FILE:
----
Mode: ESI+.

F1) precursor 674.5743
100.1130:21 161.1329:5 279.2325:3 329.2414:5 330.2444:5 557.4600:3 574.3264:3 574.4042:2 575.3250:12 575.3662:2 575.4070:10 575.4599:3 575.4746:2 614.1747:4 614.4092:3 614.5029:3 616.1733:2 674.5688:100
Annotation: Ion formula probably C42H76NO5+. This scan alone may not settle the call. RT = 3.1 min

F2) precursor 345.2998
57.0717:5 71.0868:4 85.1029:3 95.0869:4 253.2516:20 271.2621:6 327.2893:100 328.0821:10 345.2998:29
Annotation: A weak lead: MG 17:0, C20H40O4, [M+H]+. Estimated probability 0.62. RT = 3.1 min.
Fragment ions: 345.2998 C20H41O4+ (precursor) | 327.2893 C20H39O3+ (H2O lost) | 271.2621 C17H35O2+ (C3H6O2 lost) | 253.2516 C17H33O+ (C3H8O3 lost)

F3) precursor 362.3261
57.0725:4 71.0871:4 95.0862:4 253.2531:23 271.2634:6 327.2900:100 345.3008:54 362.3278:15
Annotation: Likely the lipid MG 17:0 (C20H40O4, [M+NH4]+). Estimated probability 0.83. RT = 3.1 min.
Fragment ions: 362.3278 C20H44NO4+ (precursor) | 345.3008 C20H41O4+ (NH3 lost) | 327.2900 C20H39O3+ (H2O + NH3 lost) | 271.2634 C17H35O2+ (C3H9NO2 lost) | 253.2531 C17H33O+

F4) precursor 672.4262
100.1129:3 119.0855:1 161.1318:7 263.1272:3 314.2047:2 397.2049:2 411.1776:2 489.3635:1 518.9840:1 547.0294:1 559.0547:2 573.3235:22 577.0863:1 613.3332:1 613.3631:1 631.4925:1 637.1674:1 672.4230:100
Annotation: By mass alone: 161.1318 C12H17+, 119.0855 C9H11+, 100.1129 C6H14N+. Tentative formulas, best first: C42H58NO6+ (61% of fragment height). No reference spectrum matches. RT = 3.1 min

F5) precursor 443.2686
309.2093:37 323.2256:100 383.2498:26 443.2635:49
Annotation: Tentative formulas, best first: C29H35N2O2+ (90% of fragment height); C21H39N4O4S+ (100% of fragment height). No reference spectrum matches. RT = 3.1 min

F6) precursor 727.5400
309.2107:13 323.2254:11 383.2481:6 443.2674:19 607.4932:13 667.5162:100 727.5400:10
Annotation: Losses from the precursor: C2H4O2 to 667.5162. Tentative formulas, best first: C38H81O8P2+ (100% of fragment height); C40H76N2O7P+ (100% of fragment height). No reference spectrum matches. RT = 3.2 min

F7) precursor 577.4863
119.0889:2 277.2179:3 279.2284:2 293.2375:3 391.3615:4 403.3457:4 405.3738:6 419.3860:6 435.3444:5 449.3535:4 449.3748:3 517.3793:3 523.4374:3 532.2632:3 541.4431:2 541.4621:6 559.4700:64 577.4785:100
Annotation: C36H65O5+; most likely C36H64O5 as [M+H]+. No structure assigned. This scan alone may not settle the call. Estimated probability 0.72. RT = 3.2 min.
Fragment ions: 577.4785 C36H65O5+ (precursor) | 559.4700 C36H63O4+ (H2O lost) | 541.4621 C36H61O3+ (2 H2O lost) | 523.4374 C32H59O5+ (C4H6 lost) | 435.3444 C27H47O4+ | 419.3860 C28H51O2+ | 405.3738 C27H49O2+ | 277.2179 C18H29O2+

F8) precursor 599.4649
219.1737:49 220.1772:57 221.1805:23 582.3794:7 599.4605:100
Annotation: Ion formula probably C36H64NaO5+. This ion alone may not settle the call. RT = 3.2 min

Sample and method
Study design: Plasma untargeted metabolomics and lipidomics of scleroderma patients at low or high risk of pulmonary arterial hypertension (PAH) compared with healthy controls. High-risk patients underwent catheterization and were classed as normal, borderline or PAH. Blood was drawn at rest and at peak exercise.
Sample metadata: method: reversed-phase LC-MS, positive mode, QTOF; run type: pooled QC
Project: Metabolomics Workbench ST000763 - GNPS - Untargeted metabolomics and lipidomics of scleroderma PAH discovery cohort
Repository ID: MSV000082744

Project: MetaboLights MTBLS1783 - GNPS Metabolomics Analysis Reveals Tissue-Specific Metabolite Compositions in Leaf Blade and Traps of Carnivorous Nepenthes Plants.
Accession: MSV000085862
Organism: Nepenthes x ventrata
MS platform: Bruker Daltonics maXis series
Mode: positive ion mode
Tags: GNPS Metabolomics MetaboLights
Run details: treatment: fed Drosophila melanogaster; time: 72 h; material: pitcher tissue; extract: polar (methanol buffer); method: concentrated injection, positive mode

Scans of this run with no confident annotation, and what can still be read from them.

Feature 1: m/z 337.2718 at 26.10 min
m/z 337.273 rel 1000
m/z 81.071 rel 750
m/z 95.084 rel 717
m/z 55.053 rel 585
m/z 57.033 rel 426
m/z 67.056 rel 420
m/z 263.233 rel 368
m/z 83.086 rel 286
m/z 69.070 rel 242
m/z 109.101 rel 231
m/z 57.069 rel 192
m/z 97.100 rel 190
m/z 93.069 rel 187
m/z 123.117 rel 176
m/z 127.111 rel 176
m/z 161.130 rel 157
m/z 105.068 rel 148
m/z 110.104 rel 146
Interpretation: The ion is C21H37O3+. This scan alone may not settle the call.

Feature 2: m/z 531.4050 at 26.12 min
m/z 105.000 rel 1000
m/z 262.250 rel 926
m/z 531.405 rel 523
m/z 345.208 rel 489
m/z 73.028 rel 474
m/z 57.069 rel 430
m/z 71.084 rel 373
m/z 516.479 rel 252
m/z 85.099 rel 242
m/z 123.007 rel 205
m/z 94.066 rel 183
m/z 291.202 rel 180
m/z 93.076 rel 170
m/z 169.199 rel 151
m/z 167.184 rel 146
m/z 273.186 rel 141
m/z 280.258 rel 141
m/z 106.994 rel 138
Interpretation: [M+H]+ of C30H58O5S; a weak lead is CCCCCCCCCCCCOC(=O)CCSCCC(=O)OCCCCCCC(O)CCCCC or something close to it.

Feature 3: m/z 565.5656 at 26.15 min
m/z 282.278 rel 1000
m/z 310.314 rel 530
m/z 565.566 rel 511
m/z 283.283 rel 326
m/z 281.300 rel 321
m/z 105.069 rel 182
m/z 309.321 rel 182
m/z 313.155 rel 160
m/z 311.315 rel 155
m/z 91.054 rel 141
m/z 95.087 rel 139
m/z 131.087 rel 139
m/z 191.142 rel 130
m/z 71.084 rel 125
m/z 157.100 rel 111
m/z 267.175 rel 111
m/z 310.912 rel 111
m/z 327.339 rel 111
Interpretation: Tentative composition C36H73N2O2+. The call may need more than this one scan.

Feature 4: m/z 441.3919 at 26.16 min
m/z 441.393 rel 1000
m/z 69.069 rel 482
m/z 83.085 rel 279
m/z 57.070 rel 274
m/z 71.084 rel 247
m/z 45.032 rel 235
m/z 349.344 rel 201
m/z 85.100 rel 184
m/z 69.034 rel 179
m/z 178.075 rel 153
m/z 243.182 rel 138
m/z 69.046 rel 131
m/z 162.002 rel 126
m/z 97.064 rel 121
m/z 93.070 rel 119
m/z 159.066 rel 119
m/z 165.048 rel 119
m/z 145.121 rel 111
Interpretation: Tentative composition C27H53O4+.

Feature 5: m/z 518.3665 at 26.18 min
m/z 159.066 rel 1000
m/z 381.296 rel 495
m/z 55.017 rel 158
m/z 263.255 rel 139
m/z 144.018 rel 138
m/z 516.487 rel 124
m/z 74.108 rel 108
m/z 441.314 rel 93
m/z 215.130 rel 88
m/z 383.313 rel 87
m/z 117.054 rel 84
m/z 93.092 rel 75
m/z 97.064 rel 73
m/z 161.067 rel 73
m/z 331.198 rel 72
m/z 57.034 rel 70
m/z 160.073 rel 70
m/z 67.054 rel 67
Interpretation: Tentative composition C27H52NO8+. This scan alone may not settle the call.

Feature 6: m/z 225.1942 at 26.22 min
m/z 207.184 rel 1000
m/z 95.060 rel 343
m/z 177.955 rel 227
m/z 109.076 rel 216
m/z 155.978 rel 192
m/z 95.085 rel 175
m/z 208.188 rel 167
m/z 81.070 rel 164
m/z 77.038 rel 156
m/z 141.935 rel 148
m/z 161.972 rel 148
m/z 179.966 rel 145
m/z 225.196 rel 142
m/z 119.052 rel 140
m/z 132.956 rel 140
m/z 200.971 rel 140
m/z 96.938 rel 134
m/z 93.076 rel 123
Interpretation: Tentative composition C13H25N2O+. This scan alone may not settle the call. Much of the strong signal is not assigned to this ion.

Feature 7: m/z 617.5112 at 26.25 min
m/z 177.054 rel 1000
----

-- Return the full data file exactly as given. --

Mode: ESI+.

F1) precursor 674.5743
100.1130:21 161.1329:5 279.2325:3 329.2414:5 330.2444:5 557.4600:3 574.3264:3 574.4042:2 575.3250:12 575.3662:2 575.4070:10 575.4599:3 575.4746:2 614.1747:4 614.4092:3 614.5029:3 616.1733:2 674.5688:100
Annotation: Ion formula probably C42H76NO5+. This scan alone may not settle the call. RT = 3.1 min

F2) precursor 345.2998
57.0717:5 71.0868:4 85.1029:3 95.0869:4 253.2516:20 271.2621:6 327.2893:100 328.0821:10 345.2998:29
Annotation: A weak lead: MG 17:0, C20H40O4, [M+H]+. Estimated probability 0.62. RT = 3.1 min.
Fragment ions: 345.2998 C20H41O4+ (precursor) | 327.2893 C20H39O3+ (H2O lost) | 271.2621 C17H35O2+ (C3H6O2 lost) | 253.2516 C17H33O+ (C3H8O3 lost)

F3) precursor 362.3261
57.0725:4 71.0871:4 95.0862:4 253.2531:23 271.2634:6 327.2900:100 345.3008:54 362.3278:15
Annotation: Likely the lipid MG 17:0 (C20H40O4, [M+NH4]+). Estimated probability 0.83. RT = 3.1 min.
Fragment ions: 362.3278 C20H44NO4+ (precursor) | 345.3008 C20H41O4+ (NH3 lost) | 327.2900 C20H39O3+ (H2O + NH3 lost) | 271.2634 C17H35O2+ (C3H9NO2 lost) | 253.2531 C17H33O+

F4) precursor 672.4262
100.1129:3 119.0855:1 161.1318:7 263.1272:3 314.2047:2 397.2049:2 411.1776:2 489.3635:1 518.9840:1 547.0294:1 559.0547:2 573.3235:22 577.0863:1 613.3332:1 613.3631:1 631.4925:1 637.1674:1 672.4230:100
Annotation: By mass alone: 161.1318 C12H17+, 119.0855 C9H11+, 100.1129 C6H14N+. Tentative formulas, best first: C42H58NO6+ (61% of fragment height). No reference spectrum matches. RT = 3.1 min

F5) precursor 443.2686
309.2093:37 323.2256:100 383.2498:26 443.2635:49
Annotation: Tentative formulas, best first: C29H35N2O2+ (90% of fragment height); C21H39N4O4S+ (100% of fragment height). No reference spectrum matches. RT = 3.1 min

F6) precursor 727.5400
309.2107:13 323.2254:11 383.2481:6 443.2674:19 607.4932:13 667.5162:100 727.5400:10
Annotation: Losses from the precursor: C2H4O2 to 667.5162. Tentative formulas, best first: C38H81O8P2+ (100% of fragment height); C40H76N2O7P+ (100% of fragment height). No reference spectrum matches. RT = 3.2 min

F7) precursor 577.4863
119.0889:2 277.2179:3 279.2284:2 293.2375:3 391.3615:4 403.3457:4 405.3738:6 419.3860:6 435.3444:5 449.3535:4 449.3748:3 517.3793:3 523.4374:3 532.2632:3 541.4431:2 541.4621:6 559.4700:64 577.4785:100
Annotation: C36H65O5+; most likely C36H64O5 as [M+H]+. No structure assigned. This scan alone may not settle the call. Estimated probability 0.72. RT = 3.2 min.
Fragment ions: 577.4785 C36H65O5+ (precursor) | 559.4700 C36H63O4+ (H2O lost) | 541.4621 C36H61O3+ (2 H2O lost) | 523.4374 C32H59O5+ (C4H6 lost) | 435.3444 C27H47O4+ | 419.3860 C28H51O2+ | 405.3738 C27H49O2+ | 277.2179 C18H29O2+

F8) precursor 599.4649
219.1737:49 220.1772:57 221.1805:23 582.3794:7 599.4605:100
Annotation: Ion formula probably C36H64NaO5+. This ion alone may not settle the call. RT = 3.2 min

Sample and method
Study design: Plasma untargeted metabolomics and lipidomics of scleroderma patients at low or high risk of pulmonary arterial hypertension (PAH) compared with healthy controls. High-risk patients underwent catheterization and were classed as normal, borderline or PAH. Blood was drawn at rest and at peak exercise.
Sample metadata: method: reversed-phase LC-MS, positive mode, QTOF; run type: pooled QC
Project: Metabolomics Workbench ST000763 - GNPS - Untargeted metabolomics and lipidomics of scleroderma PAH discovery cohort
Repository ID: MSV000082744

Project: MetaboLights MTBLS1783 - GNPS Metabolomics Analysis Reveals Tissue-Specific Metabolite Compositions in Leaf Blade and Traps of Carnivorous Nepenthes Plants.
Accession: MSV000085862
Organism: Nepenthes x ventrata
MS platform: Bruker Daltonics maXis series
Mode: positive ion mode
Tags: GNPS Metabolomics MetaboLights
Run details: treatment: fed Drosophila melanogaster; time: 72 h; material: pitcher tissue; extract: polar (methanol buffer); method: concentrated injection, positive mode

Scans of this run with no confident annotation, and what can still be read from them.

Feature 1: m/z 337.2718 at 26.10 min
m/z 337.273 rel 1000
m/z 81.071 rel 750
m/z 95.084 rel 717
m/z 55.053 rel 585
m/z 57.033 rel 426
m/z 67.056 rel 420
m/z 263.233 rel 368
m/z 83.086 rel 286
m/z 69.070 rel 242
m/z 109.101 rel 231
m/z 57.069 rel 192
m/z 97.100 rel 190
m/z 93.069 rel 187
m/z 123.117 rel 176
m/z 127.111 rel 176
m/z 161.130 rel 157
m/z 105.068 rel 148
m/z 110.104 rel 146
Interpretation: The ion is C21H37O3+. This scan alone may not settle the call.

Feature 2: m/z 531.4050 at 26.12 min
m/z 105.000 rel 1000
m/z 262.250 rel 926
m/z 531.405 rel 523
m/z 345.208 rel 489
m/z 73.028 rel 474
m/z 57.069 rel 430
m/z 71.084 rel 373
m/z 516.479 rel 252
m/z 85.099 rel 242
m/z 123.007 rel 205
m/z 94.066 rel 183
m/z 291.202 rel 180
m/z 93.076 rel 170
m/z 169.199 rel 151
m/z 167.184 rel 146
m/z 273.186 rel 141
m/z 280.258 rel 141
m/z 106.994 rel 138
Interpretation: [M+H]+ of C30H58O5S; a weak lead is CCCCCCCCCCCCOC(=O)CCSCCC(=O)OCCCCCCC(O)CCCCC or something close to it.

Feature 3: m/z 565.5656 at 26.15 min
m/z 282.278 rel 1000
m/z 310.314 rel 530
m/z 565.566 rel 511
m/z 283.283 rel 326
m/z 281.300 rel 321
m/z 105.069 rel 182
m/z 309.321 rel 182
m/z 313.155 rel 160
m/z 311.315 rel 155
m/z 91.054 rel 141
m/z 95.087 rel 139
m/z 131.087 rel 139
m/z 191.142 rel 130
m/z 71.084 rel 125
m/z 157.100 rel 111
m/z 267.175 rel 111
m/z 310.912 rel 111
m/z 327.339 rel 111
Interpretation: Tentative composition C36H73N2O2+. The call may need more than this one scan.

Feature 4: m/z 441.3919 at 26.16 min
m/z 441.393 rel 1000
m/z 69.069 rel 482
m/z 83.085 rel 279
m/z 57.070 rel 274
m/z 71.084 rel 247
m/z 45.032 rel 235
m/z 349.344 rel 201
m/z 85.100 rel 184
m/z 69.034 rel 179
m/z 178.075 rel 153
m/z 243.182 rel 138
m/z 69.046 rel 131
m/z 162.002 rel 126
m/z 97.064 rel 121
m/z 93.070 rel 119
m/z 159.066 rel 119
m/z 165.048 rel 119
m/z 145.121 rel 111
Interpretation: Tentative composition C27H53O4+.

Feature 5: m/z 518.3665 at 26.18 min
m/z 159.066 rel 1000
m/z 381.296 rel 495
m/z 55.017 rel 158
m/z 263.255 rel 139
m/z 144.018 rel 138
m/z 516.487 rel 124
m/z 74.108 rel 108
m/z 441.314 rel 93
m/z 215.130 rel 88
m/z 383.313 rel 87
m/z 117.054 rel 84
m/z 93.092 rel 75
m/z 97.064 rel 73
m/z 161.067 rel 73
m/z 331.198 rel 72
m/z 57.034 rel 70
m/z 160.073 rel 70
m/z 67.054 rel 67
Interpretation: Tentative composition C27H52NO8+. This scan alone may not settle the call.

Feature 6: m/z 225.1942 at 26.22 min
m/z 207.184 rel 1000
m/z 95.060 rel 343
m/z 177.955 rel 227
m/z 109.076 rel 216
m/z 155.978 rel 192
m/z 95.085 rel 175
m/z 208.188 rel 167
m/z 81.070 rel 164
m/z 77.038 rel 156
m/z 141.935 rel 148
m/z 161.972 rel 148
m/z 179.966 rel 145
m/z 225.196 rel 142
m/z 119.052 rel 140
m/z 132.956 rel 140
m/z 200.971 rel 140
m/z 96.938 rel 134
m/z 93.076 rel 123
Interpretation: Tentative composition C13H25N2O+. This scan alone may not settle the call. Much of the strong signal is not assigned to this ion.

Feature 7: m/z 617.5112 at 26.25 min
m/z 177.054 rel 1000